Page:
Russian Women Stranded in Syrian ISIS Prison Seek Help as Turkey Mounts Offensive
Dozens of Russian women in a camp for Islamic State prisoners in northern Syria are seeking help from their motherland as Turkey’s incursion against the Kurds has thrown the region into disarray, the international Russian language news outlet RTVI reported on Monday.
Turkey’s defense minister said Monday that Syrian Kurdish YPG fighters had emptied a jail holding Islamic State prisoners and their families in a part of Syria where Ankara is mounting an offensive. The region’s Kurdish-led administration said 785 Islamic State-affiliated foreigners escaped a camp at Ain Issa. The British-based war monitor Syrian Observatory for Human Rights, citing sources in the camp, said around 100 people had escaped.
RTVI published a series of Russian-language audio messages Monday it said were sent by women held in Ain Issa, claiming that the Kurdish guards had ordered them to leave. One woman said a group of women had decided to stay in the camp in defiance of the orders.
“There are many of us from Dagestan and the Caucasus,” one woman was heard saying. “They’re the only ones who remained while the others have fled. There’s a lot of us, around 200 people.”
Chechen human rights activist Kheda Saratova estimates that around 50 Russian women are being held in Ain Issa.
“We don’t know what to do. We’re sitting here, thinking what to do,” another woman said in the audio message.
Saratova told RTVI she had forwarded the women’s appeals to Russia’s human rights chief, the Russian Foreign Ministry and the head of the Federal Security Service (FSB).
Turkey launched a cross-border operation against the YPG militia in northeastern Syria last week, after U.S. President Donald Trump decided to withdraw forces from two posts in the area in a move that drew strong international criticism.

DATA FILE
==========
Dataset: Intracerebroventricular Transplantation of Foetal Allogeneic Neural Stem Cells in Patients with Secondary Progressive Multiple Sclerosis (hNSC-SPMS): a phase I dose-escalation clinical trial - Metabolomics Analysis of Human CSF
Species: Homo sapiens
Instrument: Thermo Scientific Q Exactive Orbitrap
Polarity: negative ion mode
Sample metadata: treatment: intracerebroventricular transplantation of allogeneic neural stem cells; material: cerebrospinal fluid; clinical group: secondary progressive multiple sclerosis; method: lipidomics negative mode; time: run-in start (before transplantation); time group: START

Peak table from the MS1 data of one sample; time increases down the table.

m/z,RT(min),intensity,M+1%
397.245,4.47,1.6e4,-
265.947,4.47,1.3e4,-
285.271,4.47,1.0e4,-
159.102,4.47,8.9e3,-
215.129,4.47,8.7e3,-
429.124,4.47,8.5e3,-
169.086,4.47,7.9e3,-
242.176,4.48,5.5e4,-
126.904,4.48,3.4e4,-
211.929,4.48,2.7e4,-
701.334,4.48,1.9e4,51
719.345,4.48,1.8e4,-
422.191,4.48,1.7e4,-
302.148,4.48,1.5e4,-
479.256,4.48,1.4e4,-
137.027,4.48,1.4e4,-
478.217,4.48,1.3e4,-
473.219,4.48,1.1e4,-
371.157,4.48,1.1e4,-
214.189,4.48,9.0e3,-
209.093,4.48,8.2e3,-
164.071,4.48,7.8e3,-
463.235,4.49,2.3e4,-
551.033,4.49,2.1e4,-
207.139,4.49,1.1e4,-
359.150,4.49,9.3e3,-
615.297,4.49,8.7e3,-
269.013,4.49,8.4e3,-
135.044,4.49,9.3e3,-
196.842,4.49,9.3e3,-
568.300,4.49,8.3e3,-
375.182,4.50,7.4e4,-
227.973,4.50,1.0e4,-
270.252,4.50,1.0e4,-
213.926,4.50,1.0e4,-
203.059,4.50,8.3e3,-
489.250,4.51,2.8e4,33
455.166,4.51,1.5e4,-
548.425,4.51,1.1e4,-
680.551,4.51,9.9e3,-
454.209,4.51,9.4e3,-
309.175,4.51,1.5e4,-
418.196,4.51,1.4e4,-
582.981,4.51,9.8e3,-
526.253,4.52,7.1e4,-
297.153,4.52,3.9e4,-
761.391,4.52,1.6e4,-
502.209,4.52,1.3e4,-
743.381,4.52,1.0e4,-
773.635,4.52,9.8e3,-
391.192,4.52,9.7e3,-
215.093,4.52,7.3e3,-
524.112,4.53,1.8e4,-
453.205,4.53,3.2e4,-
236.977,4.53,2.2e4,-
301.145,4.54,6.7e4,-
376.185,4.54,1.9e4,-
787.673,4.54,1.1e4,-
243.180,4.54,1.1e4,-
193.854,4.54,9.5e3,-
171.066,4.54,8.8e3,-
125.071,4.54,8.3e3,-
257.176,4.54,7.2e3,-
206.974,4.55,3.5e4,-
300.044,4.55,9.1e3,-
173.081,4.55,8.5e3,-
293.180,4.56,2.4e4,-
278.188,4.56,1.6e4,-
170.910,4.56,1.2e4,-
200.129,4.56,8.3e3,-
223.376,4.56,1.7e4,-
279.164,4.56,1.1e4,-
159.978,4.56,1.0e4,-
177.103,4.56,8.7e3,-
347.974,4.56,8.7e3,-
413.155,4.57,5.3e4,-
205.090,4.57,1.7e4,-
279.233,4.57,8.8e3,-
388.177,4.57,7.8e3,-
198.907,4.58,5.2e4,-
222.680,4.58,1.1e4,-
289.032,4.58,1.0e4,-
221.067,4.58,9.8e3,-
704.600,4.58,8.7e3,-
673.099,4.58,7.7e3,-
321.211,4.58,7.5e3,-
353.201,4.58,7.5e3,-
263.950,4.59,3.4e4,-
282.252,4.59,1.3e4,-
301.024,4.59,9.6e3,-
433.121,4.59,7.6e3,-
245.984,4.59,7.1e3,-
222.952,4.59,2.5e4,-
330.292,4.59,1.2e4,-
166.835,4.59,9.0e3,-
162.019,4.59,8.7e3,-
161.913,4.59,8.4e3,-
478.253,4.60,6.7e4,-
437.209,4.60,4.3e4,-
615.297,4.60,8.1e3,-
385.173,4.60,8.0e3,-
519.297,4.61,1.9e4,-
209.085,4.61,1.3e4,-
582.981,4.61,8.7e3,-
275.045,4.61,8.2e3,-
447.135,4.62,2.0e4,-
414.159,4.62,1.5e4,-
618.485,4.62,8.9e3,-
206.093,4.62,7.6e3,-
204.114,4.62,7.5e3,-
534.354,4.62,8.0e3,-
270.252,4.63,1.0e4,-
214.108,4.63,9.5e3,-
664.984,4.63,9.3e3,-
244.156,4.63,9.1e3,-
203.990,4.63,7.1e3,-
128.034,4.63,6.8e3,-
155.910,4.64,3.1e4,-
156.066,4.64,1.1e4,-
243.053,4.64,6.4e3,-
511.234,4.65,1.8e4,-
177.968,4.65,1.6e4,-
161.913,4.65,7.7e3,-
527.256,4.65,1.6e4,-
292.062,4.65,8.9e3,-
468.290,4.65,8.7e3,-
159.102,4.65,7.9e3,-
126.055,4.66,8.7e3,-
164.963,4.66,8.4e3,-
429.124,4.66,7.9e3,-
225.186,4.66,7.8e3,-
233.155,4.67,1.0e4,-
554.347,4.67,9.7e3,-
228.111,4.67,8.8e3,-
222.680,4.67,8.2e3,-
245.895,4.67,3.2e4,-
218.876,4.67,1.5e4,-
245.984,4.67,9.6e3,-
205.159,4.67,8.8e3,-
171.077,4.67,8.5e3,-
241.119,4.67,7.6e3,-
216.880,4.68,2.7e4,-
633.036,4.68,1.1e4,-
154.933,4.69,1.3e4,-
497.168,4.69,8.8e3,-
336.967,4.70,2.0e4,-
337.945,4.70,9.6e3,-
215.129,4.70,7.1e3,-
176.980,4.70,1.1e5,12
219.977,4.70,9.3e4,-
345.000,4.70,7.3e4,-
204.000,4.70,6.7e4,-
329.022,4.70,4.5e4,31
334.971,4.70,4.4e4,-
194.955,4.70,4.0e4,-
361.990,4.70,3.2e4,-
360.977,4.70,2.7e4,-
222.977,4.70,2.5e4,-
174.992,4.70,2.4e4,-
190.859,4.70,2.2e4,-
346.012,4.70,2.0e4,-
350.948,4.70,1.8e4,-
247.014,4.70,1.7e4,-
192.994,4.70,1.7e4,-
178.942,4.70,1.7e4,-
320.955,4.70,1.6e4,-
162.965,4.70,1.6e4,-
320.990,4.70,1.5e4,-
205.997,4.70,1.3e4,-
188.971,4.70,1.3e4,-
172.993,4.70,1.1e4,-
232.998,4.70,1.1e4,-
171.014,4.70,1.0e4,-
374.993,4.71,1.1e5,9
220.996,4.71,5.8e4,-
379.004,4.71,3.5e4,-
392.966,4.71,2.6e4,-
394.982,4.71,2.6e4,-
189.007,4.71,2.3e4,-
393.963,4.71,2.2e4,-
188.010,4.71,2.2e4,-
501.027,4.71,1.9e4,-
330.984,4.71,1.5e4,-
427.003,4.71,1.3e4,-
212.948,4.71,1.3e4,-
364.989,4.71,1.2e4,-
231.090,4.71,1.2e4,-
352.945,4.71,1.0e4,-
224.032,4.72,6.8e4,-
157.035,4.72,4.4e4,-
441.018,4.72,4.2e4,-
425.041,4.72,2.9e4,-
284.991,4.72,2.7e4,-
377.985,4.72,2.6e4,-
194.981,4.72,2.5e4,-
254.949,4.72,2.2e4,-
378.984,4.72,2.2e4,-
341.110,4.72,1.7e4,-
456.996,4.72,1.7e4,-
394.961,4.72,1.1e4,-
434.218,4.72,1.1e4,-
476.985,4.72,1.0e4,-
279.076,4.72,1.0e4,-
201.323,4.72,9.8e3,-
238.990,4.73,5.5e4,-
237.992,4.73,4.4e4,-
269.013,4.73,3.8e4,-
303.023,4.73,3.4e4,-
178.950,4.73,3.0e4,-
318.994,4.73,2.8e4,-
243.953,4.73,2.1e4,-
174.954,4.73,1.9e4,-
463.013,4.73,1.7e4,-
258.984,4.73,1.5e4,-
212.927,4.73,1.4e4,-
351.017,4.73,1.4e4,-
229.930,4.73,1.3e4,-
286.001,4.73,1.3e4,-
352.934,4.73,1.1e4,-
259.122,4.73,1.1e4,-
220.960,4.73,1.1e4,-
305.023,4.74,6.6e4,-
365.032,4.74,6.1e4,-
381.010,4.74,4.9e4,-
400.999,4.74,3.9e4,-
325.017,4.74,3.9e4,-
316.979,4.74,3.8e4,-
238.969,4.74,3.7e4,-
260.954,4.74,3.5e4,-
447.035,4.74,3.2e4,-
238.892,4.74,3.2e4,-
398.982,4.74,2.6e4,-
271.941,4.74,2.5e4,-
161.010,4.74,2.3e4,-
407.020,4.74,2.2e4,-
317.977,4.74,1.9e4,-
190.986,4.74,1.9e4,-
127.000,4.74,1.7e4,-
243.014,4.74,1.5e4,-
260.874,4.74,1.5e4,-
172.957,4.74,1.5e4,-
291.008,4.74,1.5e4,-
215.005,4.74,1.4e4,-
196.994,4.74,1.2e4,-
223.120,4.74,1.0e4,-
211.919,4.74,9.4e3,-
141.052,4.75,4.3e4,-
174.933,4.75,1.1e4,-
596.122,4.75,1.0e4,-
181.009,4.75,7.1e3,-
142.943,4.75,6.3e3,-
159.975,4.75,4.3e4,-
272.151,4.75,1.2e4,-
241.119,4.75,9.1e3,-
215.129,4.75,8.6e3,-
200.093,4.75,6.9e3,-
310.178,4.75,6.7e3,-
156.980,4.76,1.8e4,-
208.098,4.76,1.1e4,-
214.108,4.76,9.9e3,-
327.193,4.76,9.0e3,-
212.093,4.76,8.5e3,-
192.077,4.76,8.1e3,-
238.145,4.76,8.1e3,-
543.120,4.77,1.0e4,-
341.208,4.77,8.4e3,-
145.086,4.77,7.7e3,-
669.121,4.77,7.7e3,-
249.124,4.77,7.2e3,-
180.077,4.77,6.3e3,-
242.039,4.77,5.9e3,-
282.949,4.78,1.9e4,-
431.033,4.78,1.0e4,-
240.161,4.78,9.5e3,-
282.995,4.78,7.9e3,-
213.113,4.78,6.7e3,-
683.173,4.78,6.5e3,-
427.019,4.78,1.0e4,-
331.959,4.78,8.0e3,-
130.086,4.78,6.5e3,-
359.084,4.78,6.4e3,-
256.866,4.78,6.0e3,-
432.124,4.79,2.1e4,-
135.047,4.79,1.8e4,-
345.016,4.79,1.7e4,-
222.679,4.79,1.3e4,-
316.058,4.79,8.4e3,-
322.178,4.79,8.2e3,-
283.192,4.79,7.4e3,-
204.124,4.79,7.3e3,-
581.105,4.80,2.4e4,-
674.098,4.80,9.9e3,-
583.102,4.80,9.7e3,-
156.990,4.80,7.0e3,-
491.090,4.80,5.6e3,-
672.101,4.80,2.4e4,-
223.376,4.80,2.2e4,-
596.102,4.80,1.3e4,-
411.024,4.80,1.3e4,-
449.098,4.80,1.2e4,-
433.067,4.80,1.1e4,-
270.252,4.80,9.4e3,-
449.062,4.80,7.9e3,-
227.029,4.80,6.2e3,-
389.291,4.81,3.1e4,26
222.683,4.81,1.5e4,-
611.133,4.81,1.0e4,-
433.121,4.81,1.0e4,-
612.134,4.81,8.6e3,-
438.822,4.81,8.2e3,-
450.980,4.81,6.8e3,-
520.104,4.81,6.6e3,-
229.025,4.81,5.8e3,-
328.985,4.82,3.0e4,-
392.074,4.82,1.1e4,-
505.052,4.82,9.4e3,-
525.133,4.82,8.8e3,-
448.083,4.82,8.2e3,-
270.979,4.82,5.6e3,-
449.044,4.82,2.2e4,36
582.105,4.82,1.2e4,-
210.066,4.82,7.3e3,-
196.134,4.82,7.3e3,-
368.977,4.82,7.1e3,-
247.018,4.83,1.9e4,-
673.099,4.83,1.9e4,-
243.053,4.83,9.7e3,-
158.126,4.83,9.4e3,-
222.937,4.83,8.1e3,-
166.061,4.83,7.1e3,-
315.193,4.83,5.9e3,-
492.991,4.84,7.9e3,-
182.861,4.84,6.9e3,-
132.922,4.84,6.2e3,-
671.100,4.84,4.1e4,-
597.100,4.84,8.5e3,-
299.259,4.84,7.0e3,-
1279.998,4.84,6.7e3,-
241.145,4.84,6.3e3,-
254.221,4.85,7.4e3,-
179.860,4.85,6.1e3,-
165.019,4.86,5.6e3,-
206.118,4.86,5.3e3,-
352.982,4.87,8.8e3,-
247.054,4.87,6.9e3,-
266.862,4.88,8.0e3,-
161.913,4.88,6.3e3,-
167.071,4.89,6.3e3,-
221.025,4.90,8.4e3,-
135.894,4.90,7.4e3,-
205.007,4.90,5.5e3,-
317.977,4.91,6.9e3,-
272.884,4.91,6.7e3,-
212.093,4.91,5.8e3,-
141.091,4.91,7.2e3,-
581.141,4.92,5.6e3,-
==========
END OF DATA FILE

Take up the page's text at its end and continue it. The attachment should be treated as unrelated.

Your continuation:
The Turkish assault has prompted alarm that it could allow Islamic State militants to escape Kurdish-run prisons in northern Syria and regroup. Ankara has dismissed those concerns.
Trump, providing no evidence, tweeted Monday that the Kurds might be releasing Islamic State prisoners deliberately to lure U.S. troops back. Escaped fighters could be “easily recaptured by Turkey or European Nations from where many came, but they should move quickly,” Trump said.
Relatives have identified at least 1,779 Russian women and children in Syria and Iraq who want to return from former Islamic State territory, Saratova said earlier this year. She had previously said that 21 women and 105 children had returned to Russia over a two-year period.
Only children were accepted for repatriation after November 2017, following warnings by FSB Director Alexander Bortnikov about terrorism risks posed by adults. Russia is a target for Islamic State, particularly since President Vladimir Putin sent his military to intervene in the Syrian war in 2015 in support of President Bashar al-Assad’s forces.